A decade in, officials say Park City Hospital has exceeded expectations | ParkRecord.com

A decade in, officials say Park City Hospital has exceeded expectations

The Park City Hospital.
Sydney LaPine/Park Record

When it opened its doors as the first full-fledged medical center in the area, the Park City Hospital had a lot to live up to. As the facility celebrates its 10-year anniversary this fall, those involved with the hospital say it’s more than met the challenge.

“It’s exceeding people’s expectations from everything to how it feels and looks, to the delivery of health care,” said Becky Kearns, who was the inaugural chairperson on the hospital’s board of directors and served in that capacity until 2014.

Despite initial concerns from some residents about whether there was a need to bring a hospital to the area, Park City Hospital has grown at a much faster rate than most people anticipated. Lori Weston, the CEO and administrator of the hospital, said that expansion plans began almost immediately after opening, revealing how much demand there was.

“It was busy from the start, which was a sign of how the community really did need this hospital and the support that we got for it,” she said.

The north building expansion, which was completed in 2017, now houses several specialists in fields such as cardiology, dermatology and allergy and immunology. It also allowed for additional sports performance services and a more extensive Live Well Center, which helps community members lead healthy lifestyles in hopes of avoiding a costly health episode through services such as personal training and nutrition counseling.

The expansion also included the Blair Education Center, which Weston said is highly utilized by the community as conference space and has led to the hospital partnering with several organizations.

Since opening in September of 2009, the hospital has performed more than 45,000 surgical procedures and has had roughly 17,600 inpatient stays, according to statistics provided by the hospital. Due to an expanded facility and services, the hospital was also able to deliver almost 3,000 babies and had about 450,000 physical therapy visits.

While the 2017 expansion has equipped the hospital with a wider range of services, the need for further growth and additional physicians is frequently assessed. Weston said that the hospital’s governing board, which is made up of community members, helps decide what services are in need.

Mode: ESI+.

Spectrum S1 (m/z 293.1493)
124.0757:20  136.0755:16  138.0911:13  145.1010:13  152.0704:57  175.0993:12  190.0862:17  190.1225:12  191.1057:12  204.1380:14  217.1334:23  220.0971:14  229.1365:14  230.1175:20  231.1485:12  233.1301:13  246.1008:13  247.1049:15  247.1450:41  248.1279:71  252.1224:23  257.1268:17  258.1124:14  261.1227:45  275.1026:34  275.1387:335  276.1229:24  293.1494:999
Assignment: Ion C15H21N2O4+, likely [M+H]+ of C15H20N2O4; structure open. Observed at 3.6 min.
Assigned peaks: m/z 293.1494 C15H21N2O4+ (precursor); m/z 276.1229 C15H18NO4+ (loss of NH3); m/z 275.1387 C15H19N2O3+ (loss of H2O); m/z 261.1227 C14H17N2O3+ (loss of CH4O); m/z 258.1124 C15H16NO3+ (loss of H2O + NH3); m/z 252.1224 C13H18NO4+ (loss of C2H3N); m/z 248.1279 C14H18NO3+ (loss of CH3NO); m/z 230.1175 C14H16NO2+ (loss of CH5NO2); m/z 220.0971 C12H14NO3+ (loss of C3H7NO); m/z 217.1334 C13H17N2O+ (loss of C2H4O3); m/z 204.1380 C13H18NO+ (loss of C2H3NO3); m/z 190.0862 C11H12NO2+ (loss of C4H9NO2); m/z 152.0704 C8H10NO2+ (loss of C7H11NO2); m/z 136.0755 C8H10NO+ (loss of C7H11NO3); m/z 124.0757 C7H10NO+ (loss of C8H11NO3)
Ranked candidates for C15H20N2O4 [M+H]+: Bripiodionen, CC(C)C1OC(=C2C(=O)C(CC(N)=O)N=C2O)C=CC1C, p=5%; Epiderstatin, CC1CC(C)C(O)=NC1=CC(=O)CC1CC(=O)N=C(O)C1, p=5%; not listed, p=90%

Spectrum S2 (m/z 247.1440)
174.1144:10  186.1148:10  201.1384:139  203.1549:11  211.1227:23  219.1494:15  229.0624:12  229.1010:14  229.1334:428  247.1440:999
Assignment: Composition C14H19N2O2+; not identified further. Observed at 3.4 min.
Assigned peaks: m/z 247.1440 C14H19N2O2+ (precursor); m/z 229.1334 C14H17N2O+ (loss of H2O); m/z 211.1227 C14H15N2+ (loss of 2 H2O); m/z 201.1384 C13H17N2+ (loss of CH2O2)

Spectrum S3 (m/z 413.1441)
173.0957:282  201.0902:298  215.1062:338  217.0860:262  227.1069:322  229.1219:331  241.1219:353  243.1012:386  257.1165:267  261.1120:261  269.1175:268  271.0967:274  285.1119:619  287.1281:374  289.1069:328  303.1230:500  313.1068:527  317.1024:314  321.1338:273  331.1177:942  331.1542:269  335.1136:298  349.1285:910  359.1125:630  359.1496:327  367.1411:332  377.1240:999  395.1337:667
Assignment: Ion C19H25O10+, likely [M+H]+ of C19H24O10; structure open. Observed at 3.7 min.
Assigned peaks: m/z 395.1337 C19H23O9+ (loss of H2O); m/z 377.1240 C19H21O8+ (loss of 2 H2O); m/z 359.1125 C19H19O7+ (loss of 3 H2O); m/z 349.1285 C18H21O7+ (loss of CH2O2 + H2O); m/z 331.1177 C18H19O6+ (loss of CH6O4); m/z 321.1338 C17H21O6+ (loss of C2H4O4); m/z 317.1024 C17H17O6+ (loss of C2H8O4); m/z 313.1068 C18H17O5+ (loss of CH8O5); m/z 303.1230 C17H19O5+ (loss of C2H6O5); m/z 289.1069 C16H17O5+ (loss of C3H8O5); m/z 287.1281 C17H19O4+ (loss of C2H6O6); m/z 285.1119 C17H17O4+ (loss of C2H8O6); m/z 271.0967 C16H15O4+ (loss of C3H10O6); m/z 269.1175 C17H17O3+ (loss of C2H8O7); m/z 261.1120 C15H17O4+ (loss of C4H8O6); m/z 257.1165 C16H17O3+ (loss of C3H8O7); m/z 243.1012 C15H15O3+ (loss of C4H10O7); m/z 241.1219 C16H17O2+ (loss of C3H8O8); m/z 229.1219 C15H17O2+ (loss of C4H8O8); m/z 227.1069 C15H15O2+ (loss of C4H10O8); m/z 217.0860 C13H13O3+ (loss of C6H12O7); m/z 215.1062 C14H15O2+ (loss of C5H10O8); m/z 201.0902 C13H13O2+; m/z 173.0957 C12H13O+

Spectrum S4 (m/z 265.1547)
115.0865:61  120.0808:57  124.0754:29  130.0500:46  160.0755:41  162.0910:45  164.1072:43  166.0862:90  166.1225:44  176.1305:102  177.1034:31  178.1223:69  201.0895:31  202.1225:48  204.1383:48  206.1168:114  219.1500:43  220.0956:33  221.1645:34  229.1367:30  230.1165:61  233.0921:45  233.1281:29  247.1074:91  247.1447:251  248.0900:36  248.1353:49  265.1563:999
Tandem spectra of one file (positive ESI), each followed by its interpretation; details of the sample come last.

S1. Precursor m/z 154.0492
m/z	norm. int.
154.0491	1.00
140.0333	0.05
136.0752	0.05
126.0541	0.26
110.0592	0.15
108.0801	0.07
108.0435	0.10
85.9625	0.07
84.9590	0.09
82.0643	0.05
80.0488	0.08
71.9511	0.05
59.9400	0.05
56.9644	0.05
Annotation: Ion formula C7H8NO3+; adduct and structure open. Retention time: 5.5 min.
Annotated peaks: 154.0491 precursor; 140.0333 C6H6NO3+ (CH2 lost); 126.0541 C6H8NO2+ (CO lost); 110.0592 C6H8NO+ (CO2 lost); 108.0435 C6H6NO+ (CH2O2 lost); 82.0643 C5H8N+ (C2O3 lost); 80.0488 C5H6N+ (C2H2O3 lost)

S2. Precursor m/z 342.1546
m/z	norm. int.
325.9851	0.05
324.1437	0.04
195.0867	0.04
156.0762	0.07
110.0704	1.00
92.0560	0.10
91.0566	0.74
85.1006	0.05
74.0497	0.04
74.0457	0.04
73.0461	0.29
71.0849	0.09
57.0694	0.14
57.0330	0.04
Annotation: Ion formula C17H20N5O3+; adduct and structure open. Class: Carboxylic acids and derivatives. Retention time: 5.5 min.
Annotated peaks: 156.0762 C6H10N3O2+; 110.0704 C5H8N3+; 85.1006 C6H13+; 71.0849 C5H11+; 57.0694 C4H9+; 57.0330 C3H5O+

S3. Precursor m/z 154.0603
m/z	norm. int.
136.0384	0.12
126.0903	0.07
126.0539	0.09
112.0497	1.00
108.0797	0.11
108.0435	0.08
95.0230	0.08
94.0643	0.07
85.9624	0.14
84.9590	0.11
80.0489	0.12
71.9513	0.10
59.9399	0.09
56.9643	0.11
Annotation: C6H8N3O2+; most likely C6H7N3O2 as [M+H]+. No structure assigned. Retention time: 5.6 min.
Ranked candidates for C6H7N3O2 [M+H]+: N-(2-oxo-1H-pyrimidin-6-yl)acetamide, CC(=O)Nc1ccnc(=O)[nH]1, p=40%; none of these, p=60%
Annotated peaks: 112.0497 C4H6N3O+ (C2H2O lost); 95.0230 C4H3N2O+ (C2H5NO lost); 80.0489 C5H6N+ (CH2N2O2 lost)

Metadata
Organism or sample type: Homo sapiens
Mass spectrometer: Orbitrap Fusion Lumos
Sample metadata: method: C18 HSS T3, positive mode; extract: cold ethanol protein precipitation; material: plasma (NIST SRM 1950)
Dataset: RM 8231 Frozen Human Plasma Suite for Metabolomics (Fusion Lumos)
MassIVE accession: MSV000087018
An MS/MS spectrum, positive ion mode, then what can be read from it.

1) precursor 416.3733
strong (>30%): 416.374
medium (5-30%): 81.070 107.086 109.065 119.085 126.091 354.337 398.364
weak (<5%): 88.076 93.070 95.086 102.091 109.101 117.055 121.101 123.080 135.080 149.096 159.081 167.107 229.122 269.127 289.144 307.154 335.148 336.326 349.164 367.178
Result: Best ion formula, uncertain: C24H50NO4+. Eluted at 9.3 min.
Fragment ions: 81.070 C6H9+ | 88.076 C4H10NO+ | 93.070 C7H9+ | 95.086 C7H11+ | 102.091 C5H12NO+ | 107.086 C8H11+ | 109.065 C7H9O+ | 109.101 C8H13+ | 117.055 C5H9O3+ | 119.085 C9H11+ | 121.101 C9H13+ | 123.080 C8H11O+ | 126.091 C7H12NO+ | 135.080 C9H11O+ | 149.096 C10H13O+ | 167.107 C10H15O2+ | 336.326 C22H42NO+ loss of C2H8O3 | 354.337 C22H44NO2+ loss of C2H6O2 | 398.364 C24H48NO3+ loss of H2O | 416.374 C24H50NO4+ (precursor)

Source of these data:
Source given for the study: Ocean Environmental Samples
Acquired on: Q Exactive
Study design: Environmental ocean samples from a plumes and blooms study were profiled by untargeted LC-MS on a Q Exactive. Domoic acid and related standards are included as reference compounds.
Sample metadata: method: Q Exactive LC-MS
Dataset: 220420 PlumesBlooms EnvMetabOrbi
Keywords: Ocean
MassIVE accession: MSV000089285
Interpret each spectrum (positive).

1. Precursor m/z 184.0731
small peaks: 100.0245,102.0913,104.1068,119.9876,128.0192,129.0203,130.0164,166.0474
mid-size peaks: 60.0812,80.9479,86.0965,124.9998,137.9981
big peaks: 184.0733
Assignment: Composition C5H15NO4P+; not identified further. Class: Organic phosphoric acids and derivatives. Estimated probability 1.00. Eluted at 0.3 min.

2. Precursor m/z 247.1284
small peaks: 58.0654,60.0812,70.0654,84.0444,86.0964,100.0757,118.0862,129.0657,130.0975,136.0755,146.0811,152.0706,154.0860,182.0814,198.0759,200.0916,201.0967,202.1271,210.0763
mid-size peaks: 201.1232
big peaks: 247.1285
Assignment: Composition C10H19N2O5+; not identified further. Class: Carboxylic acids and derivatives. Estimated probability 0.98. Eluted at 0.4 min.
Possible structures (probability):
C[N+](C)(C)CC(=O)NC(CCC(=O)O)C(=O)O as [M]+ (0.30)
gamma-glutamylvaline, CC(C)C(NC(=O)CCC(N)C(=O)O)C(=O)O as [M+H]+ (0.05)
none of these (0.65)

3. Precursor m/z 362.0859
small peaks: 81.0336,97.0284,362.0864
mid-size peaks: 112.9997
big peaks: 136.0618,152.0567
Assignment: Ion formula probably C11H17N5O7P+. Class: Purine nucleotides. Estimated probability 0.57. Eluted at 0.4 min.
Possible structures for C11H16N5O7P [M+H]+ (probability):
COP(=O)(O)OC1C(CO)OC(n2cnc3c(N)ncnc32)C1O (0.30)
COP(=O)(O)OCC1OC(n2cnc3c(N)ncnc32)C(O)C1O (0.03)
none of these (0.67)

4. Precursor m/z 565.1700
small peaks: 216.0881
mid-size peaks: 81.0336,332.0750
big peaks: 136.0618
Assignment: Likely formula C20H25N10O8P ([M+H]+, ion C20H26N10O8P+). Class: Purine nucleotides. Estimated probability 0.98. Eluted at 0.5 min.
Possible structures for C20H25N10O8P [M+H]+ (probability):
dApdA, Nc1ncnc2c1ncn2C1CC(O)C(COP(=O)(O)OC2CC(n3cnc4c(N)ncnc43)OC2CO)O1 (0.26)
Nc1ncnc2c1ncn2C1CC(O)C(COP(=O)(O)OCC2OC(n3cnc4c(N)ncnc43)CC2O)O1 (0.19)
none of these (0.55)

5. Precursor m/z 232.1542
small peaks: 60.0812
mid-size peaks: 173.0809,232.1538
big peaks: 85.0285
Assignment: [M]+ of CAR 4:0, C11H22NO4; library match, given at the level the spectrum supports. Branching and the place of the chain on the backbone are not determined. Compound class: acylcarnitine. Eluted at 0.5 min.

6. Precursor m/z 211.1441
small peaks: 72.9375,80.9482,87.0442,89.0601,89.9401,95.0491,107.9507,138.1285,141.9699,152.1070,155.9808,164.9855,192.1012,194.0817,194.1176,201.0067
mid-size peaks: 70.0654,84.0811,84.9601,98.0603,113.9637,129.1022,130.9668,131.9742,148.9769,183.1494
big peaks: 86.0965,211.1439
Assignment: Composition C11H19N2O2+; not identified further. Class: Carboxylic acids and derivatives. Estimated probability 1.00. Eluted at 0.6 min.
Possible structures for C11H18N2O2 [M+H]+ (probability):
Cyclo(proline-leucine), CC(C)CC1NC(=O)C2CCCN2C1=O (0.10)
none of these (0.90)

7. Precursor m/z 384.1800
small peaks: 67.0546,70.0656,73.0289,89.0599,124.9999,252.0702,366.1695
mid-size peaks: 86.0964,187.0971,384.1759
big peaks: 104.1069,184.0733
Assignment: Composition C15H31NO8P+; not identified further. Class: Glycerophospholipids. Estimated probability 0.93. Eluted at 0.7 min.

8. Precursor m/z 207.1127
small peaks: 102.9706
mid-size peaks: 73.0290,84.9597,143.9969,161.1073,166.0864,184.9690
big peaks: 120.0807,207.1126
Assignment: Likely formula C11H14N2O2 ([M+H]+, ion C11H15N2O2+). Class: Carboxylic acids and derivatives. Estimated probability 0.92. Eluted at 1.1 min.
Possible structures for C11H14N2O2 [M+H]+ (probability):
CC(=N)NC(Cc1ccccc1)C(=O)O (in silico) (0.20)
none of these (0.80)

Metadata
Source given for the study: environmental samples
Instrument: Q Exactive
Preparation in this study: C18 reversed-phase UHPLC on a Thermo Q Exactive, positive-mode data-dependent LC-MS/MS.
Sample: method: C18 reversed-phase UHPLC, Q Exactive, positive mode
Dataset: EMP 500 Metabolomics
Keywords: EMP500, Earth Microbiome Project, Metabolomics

“We’ll look at market trends and the patients that are coming into the facility, and if we’re getting a higher number of patients for a certain speciality, we’ll start to evaluate if we need to bring those services on,” she said. The hospital is currently looking at adding pulmonary and neurology care.

For many patients, the growth of the hospital and its services has almost completely eliminated the need to travel to Salt Lake City for medical care. Dr. Kris Kemp, the medical director of the emergency department, said that despite being in a smaller hospital, the department is able to treat patients within minutes of their arrival. As of 2019, the emergency department had treated more than 102,500 patients, 90 percent of whom were managed completely within the hospital, meaning transportation to a larger hospital in Salt Lake is often unnecessary.

“Even if we have to transfer a patient to another hospital, we can make the process near seamless and faster than if they were to waste that time driving down on their own not knowing for sure if they are in need of those services,” he said.

Not having to make the trip down Parleys Canyon in the middle of a medical emergency is something many patients are grateful for, Weston said.

“I continually get feedback from people about how happy they are that they have a hospital here, especially those that have lived in the area longer than the hospital’s been here,” Weston said. “They appreciate having their services close to home.”

Not only is the hospital providing a variety of health care services to Park City’s community, but people in surrounding communities are also taking advantage. Dr. Vern Cooley, an orthopedic surgeon at the hospital, said his practice has grown immensely and that he sees patients from Salt Lake, Wyoming, and the Uintah Basin. Cooley believes that the continued growth and advancement of the hospital will allow his practice to recruit patients nationally.

To help make community members aware of everything the hospital has to offer, officials have been involved in several community outreach events, such as yoga classes at the Park City Kimball Arts Festival, which helped promote the preventative health care available at the Live Well Center. Administrators and physicians also meet with homeowners associations throughout town to highlight services.

On Sept. 12, the hospital was scheduled to celebrate its 10th anniversary with several activities open to community members, including an InBody scan that analyzes body composition and scans for high blood pressure and diabetes. The event was also intended to give people a chance to view an operating room and to showcase some of the services offered at the Live Well Center.

Cooley hopes that the hospital continues to be a source of pride for not only hospital staff but for community members.

“This is our life’s work — the hospital and the care here — and I hope people, moving forward, view it as a real neat thing and something that can stand for many years as a jewel in the community,” he said.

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